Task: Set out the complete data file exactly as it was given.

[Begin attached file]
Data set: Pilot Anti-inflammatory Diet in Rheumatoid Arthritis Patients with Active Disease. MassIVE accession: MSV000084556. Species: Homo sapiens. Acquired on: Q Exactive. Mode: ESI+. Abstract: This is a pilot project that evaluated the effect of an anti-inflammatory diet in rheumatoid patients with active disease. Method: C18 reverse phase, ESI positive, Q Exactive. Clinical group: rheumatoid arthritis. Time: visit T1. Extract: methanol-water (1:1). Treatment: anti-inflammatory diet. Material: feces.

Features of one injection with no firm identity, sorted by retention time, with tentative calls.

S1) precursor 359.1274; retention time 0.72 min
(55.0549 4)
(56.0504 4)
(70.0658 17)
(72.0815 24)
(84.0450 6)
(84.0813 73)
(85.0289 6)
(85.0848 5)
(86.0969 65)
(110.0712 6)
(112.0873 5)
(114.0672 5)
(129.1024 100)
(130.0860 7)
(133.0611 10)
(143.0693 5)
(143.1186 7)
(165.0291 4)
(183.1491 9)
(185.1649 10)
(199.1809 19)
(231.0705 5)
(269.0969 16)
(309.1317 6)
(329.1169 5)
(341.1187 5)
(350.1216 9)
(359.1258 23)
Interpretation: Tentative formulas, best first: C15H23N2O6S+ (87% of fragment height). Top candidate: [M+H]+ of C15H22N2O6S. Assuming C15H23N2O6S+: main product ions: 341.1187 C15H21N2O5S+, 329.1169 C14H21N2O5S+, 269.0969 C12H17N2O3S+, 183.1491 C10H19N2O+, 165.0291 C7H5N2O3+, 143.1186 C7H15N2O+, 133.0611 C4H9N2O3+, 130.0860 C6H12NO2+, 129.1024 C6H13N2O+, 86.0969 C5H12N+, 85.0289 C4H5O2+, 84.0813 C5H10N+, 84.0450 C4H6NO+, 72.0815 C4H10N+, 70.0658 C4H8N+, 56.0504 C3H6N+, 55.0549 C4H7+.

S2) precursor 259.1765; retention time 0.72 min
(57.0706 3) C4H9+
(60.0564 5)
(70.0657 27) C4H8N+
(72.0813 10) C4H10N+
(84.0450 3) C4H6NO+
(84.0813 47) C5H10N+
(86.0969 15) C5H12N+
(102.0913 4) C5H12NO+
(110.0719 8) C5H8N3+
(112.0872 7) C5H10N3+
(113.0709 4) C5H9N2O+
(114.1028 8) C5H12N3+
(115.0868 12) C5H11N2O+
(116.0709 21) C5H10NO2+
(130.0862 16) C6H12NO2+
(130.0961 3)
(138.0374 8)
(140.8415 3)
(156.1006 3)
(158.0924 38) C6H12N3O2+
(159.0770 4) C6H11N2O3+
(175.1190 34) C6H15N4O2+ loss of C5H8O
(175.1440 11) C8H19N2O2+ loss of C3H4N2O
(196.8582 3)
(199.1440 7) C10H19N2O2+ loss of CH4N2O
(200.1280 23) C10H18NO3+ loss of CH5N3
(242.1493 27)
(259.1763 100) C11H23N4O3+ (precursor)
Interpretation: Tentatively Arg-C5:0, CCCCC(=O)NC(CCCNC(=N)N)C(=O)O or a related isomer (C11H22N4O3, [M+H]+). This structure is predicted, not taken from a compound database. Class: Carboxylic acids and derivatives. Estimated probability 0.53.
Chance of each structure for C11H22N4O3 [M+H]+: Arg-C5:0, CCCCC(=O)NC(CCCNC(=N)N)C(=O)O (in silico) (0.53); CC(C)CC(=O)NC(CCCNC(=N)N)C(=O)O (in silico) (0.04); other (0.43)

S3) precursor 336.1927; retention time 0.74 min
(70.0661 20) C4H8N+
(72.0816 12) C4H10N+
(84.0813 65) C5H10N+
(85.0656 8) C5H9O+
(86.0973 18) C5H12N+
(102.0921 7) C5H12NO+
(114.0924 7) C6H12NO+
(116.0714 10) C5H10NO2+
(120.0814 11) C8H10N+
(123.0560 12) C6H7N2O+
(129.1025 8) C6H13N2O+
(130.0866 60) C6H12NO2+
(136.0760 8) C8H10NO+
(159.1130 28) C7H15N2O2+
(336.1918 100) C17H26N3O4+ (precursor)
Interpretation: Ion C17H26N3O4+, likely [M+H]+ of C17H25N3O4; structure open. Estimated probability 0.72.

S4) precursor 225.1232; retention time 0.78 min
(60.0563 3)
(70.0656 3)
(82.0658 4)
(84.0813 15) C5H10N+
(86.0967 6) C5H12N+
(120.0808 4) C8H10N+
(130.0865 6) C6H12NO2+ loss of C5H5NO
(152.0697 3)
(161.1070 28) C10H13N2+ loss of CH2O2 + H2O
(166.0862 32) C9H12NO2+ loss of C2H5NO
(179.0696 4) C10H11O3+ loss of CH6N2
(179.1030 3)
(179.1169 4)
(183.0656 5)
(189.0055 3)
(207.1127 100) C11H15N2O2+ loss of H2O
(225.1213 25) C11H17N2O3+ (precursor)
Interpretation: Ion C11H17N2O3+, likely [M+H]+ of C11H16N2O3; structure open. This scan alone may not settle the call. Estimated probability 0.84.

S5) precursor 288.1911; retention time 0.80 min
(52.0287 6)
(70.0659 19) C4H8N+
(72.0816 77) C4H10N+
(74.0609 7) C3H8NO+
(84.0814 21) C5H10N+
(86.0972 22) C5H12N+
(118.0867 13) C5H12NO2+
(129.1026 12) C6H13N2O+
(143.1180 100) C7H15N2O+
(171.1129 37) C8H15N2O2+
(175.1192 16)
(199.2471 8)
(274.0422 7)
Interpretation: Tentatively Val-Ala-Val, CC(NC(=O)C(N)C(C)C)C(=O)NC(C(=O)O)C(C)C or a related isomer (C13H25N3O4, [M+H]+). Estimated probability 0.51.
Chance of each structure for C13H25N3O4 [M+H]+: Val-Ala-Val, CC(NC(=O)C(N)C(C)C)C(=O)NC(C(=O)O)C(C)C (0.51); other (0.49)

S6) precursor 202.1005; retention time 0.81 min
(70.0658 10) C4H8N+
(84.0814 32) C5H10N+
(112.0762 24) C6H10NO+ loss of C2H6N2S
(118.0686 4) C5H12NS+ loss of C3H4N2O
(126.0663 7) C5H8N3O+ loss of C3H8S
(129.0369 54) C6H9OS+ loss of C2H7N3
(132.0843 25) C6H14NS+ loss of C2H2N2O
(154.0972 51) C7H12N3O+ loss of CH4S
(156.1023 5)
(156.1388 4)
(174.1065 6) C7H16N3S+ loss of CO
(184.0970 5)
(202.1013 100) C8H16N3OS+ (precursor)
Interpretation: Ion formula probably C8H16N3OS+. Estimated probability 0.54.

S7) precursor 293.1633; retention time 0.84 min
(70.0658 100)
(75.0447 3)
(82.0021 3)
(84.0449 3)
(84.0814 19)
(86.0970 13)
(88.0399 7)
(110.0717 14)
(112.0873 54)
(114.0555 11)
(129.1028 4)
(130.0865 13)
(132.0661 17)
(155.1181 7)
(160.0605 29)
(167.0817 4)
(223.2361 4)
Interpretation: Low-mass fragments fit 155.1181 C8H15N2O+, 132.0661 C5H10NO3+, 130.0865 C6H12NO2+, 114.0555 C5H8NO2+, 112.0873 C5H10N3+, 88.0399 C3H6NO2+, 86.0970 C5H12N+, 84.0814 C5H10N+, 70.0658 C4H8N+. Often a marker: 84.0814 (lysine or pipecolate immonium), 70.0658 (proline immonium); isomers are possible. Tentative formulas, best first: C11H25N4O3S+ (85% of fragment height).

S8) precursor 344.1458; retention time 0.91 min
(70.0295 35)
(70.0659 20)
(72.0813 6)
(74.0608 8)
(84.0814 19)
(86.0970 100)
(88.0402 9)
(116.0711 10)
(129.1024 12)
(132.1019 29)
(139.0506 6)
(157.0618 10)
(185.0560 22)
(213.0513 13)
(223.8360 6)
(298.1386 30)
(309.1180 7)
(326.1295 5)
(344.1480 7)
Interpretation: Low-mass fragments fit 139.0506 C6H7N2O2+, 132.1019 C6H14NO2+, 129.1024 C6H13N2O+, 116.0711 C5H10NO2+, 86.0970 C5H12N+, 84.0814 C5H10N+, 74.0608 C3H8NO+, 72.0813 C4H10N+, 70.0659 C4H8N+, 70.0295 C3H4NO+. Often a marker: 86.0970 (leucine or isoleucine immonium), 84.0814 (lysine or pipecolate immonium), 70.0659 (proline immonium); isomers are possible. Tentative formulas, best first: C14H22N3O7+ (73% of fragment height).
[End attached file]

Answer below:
Data set: Pilot Anti-inflammatory Diet in Rheumatoid Arthritis Patients with Active Disease. MassIVE accession: MSV000084556. Species: Homo sapiens. Acquired on: Q Exactive. Mode: ESI+. Abstract: This is a pilot project that evaluated the effect of an anti-inflammatory diet in rheumatoid patients with active disease. Method: C18 reverse phase, ESI positive, Q Exactive. Clinical group: rheumatoid arthritis. Time: visit T1. Extract: methanol-water (1:1). Treatment: anti-inflammatory diet. Material: feces.

Features of one injection with no firm identity, sorted by retention time, with tentative calls.

S1) precursor 359.1274; retention time 0.72 min
(55.0549 4)
(56.0504 4)
(70.0658 17)
(72.0815 24)
(84.0450 6)
(84.0813 73)
(85.0289 6)
(85.0848 5)
(86.0969 65)
(110.0712 6)
(112.0873 5)
(114.0672 5)
(129.1024 100)
(130.0860 7)
(133.0611 10)
(143.0693 5)
(143.1186 7)
(165.0291 4)
(183.1491 9)
(185.1649 10)
(199.1809 19)
(231.0705 5)
(269.0969 16)
(309.1317 6)
(329.1169 5)
(341.1187 5)
(350.1216 9)
(359.1258 23)
Interpretation: Tentative formulas, best first: C15H23N2O6S+ (87% of fragment height). Top candidate: [M+H]+ of C15H22N2O6S. Assuming C15H23N2O6S+: main product ions: 341.1187 C15H21N2O5S+, 329.1169 C14H21N2O5S+, 269.0969 C12H17N2O3S+, 183.1491 C10H19N2O+, 165.0291 C7H5N2O3+, 143.1186 C7H15N2O+, 133.0611 C4H9N2O3+, 130.0860 C6H12NO2+, 129.1024 C6H13N2O+, 86.0969 C5H12N+, 85.0289 C4H5O2+, 84.0813 C5H10N+, 84.0450 C4H6NO+, 72.0815 C4H10N+, 70.0658 C4H8N+, 56.0504 C3H6N+, 55.0549 C4H7+.

S2) precursor 259.1765; retention time 0.72 min
(57.0706 3) C4H9+
(60.0564 5)
(70.0657 27) C4H8N+
(72.0813 10) C4H10N+
(84.0450 3) C4H6NO+
(84.0813 47) C5H10N+
(86.0969 15) C5H12N+
(102.0913 4) C5H12NO+
(110.0719 8) C5H8N3+
(112.0872 7) C5H10N3+
(113.0709 4) C5H9N2O+
(114.1028 8) C5H12N3+
(115.0868 12) C5H11N2O+
(116.0709 21) C5H10NO2+
(130.0862 16) C6H12NO2+
(130.0961 3)
(138.0374 8)
(140.8415 3)
(156.1006 3)
(158.0924 38) C6H12N3O2+
(159.0770 4) C6H11N2O3+
(175.1190 34) C6H15N4O2+ loss of C5H8O
(175.1440 11) C8H19N2O2+ loss of C3H4N2O
(196.8582 3)
(199.1440 7) C10H19N2O2+ loss of CH4N2O
(200.1280 23) C10H18NO3+ loss of CH5N3
(242.1493 27)
(259.1763 100) C11H23N4O3+ (precursor)
Interpretation: Tentatively Arg-C5:0, CCCCC(=O)NC(CCCNC(=N)N)C(=O)O or a related isomer (C11H22N4O3, [M+H]+). This structure is predicted, not taken from a compound database. Class: Carboxylic acids and derivatives. Estimated probability 0.53.
Chance of each structure for C11H22N4O3 [M+H]+: Arg-C5:0, CCCCC(=O)NC(CCCNC(=N)N)C(=O)O (in silico) (0.53); CC(C)CC(=O)NC(CCCNC(=N)N)C(=O)O (in silico) (0.04); other (0.43)

S3) precursor 336.1927; retention time 0.74 min
(70.0661 20) C4H8N+
(72.0816 12) C4H10N+
(84.0813 65) C5H10N+
(85.0656 8) C5H9O+
(86.0973 18) C5H12N+
(102.0921 7) C5H12NO+
(114.0924 7) C6H12NO+
(116.0714 10) C5H10NO2+
(120.0814 11) C8H10N+
(123.0560 12) C6H7N2O+
(129.1025 8) C6H13N2O+
(130.0866 60) C6H12NO2+
(136.0760 8) C8H10NO+
(159.1130 28) C7H15N2O2+
(336.1918 100) C17H26N3O4+ (precursor)
Interpretation: Ion C17H26N3O4+, likely [M+H]+ of C17H25N3O4; structure open. Estimated probability 0.72.

S4) precursor 225.1232; retention time 0.78 min
(60.0563 3)
(70.0656 3)
(82.0658 4)
(84.0813 15) C5H10N+
(86.0967 6) C5H12N+
(120.0808 4) C8H10N+
(130.0865 6) C6H12NO2+ loss of C5H5NO
(152.0697 3)
(161.1070 28) C10H13N2+ loss of CH2O2 + H2O
(166.0862 32) C9H12NO2+ loss of C2H5NO
(179.0696 4) C10H11O3+ loss of CH6N2
(179.1030 3)
(179.1169 4)
(183.0656 5)
(189.0055 3)
(207.1127 100) C11H15N2O2+ loss of H2O
(225.1213 25) C11H17N2O3+ (precursor)
Interpretation: Ion C11H17N2O3+, likely [M+H]+ of C11H16N2O3; structure open. This scan alone may not settle the call. Estimated probability 0.84.

S5) precursor 288.1911; retention time 0.80 min
(52.0287 6)
(70.0659 19) C4H8N+
(72.0816 77) C4H10N+
(74.0609 7) C3H8NO+
(84.0814 21) C5H10N+
(86.0972 22) C5H12N+
(118.0867 13) C5H12NO2+
(129.1026 12) C6H13N2O+
(143.1180 100) C7H15N2O+
(171.1129 37) C8H15N2O2+
(175.1192 16)
(199.2471 8)
(274.0422 7)
Interpretation: Tentatively Val-Ala-Val, CC(NC(=O)C(N)C(C)C)C(=O)NC(C(=O)O)C(C)C or a related isomer (C13H25N3O4, [M+H]+). Estimated probability 0.51.
Chance of each structure for C13H25N3O4 [M+H]+: Val-Ala-Val, CC(NC(=O)C(N)C(C)C)C(=O)NC(C(=O)O)C(C)C (0.51); other (0.49)

S6) precursor 202.1005; retention time 0.81 min
(70.0658 10) C4H8N+
(84.0814 32) C5H10N+
(112.0762 24) C6H10NO+ loss of C2H6N2S
(118.0686 4) C5H12NS+ loss of C3H4N2O
(126.0663 7) C5H8N3O+ loss of C3H8S
(129.0369 54) C6H9OS+ loss of C2H7N3
(132.0843 25) C6H14NS+ loss of C2H2N2O
(154.0972 51) C7H12N3O+ loss of CH4S
(156.1023 5)
(156.1388 4)
(174.1065 6) C7H16N3S+ loss of CO
(184.0970 5)
(202.1013 100) C8H16N3OS+ (precursor)
Interpretation: Ion formula probably C8H16N3OS+. Estimated probability 0.54.

S7) precursor 293.1633; retention time 0.84 min
(70.0658 100)
(75.0447 3)
(82.0021 3)
(84.0449 3)
(84.0814 19)
(86.0970 13)
(88.0399 7)
(110.0717 14)
(112.0873 54)
(114.0555 11)
(129.1028 4)
(130.0865 13)
(132.0661 17)
(155.1181 7)
(160.0605 29)
(167.0817 4)
(223.2361 4)
Interpretation: Low-mass fragments fit 155.1181 C8H15N2O+, 132.0661 C5H10NO3+, 130.0865 C6H12NO2+, 114.0555 C5H8NO2+, 112.0873 C5H10N3+, 88.0399 C3H6NO2+, 86.0970 C5H12N+, 84.0814 C5H10N+, 70.0658 C4H8N+. Often a marker: 84.0814 (lysine or pipecolate immonium), 70.0658 (proline immonium); isomers are possible. Tentative formulas, best first: C11H25N4O3S+ (85% of fragment height).

S8) precursor 344.1458; retention time 0.91 min
(70.0295 35)
(70.0659 20)
(72.0813 6)
(74.0608 8)
(84.0814 19)
(86.0970 100)
(88.0402 9)
(116.0711 10)
(129.1024 12)
(132.1019 29)
(139.0506 6)
(157.0618 10)
(185.0560 22)
(213.0513 13)
(223.8360 6)
(298.1386 30)
(309.1180 7)
(326.1295 5)
(344.1480 7)
Interpretation: Low-mass fragments fit 139.0506 C6H7N2O2+, 132.1019 C6H14NO2+, 129.1024 C6H13N2O+, 116.0711 C5H10NO2+, 86.0970 C5H12N+, 84.0814 C5H10N+, 74.0608 C3H8NO+, 72.0813 C4H10N+, 70.0659 C4H8N+, 70.0295 C3H4NO+. Often a marker: 86.0970 (leucine or isoleucine immonium), 84.0814 (lysine or pipecolate immonium), 70.0659 (proline immonium); isomers are possible. Tentative formulas, best first: C14H22N3O7+ (73% of fragment height).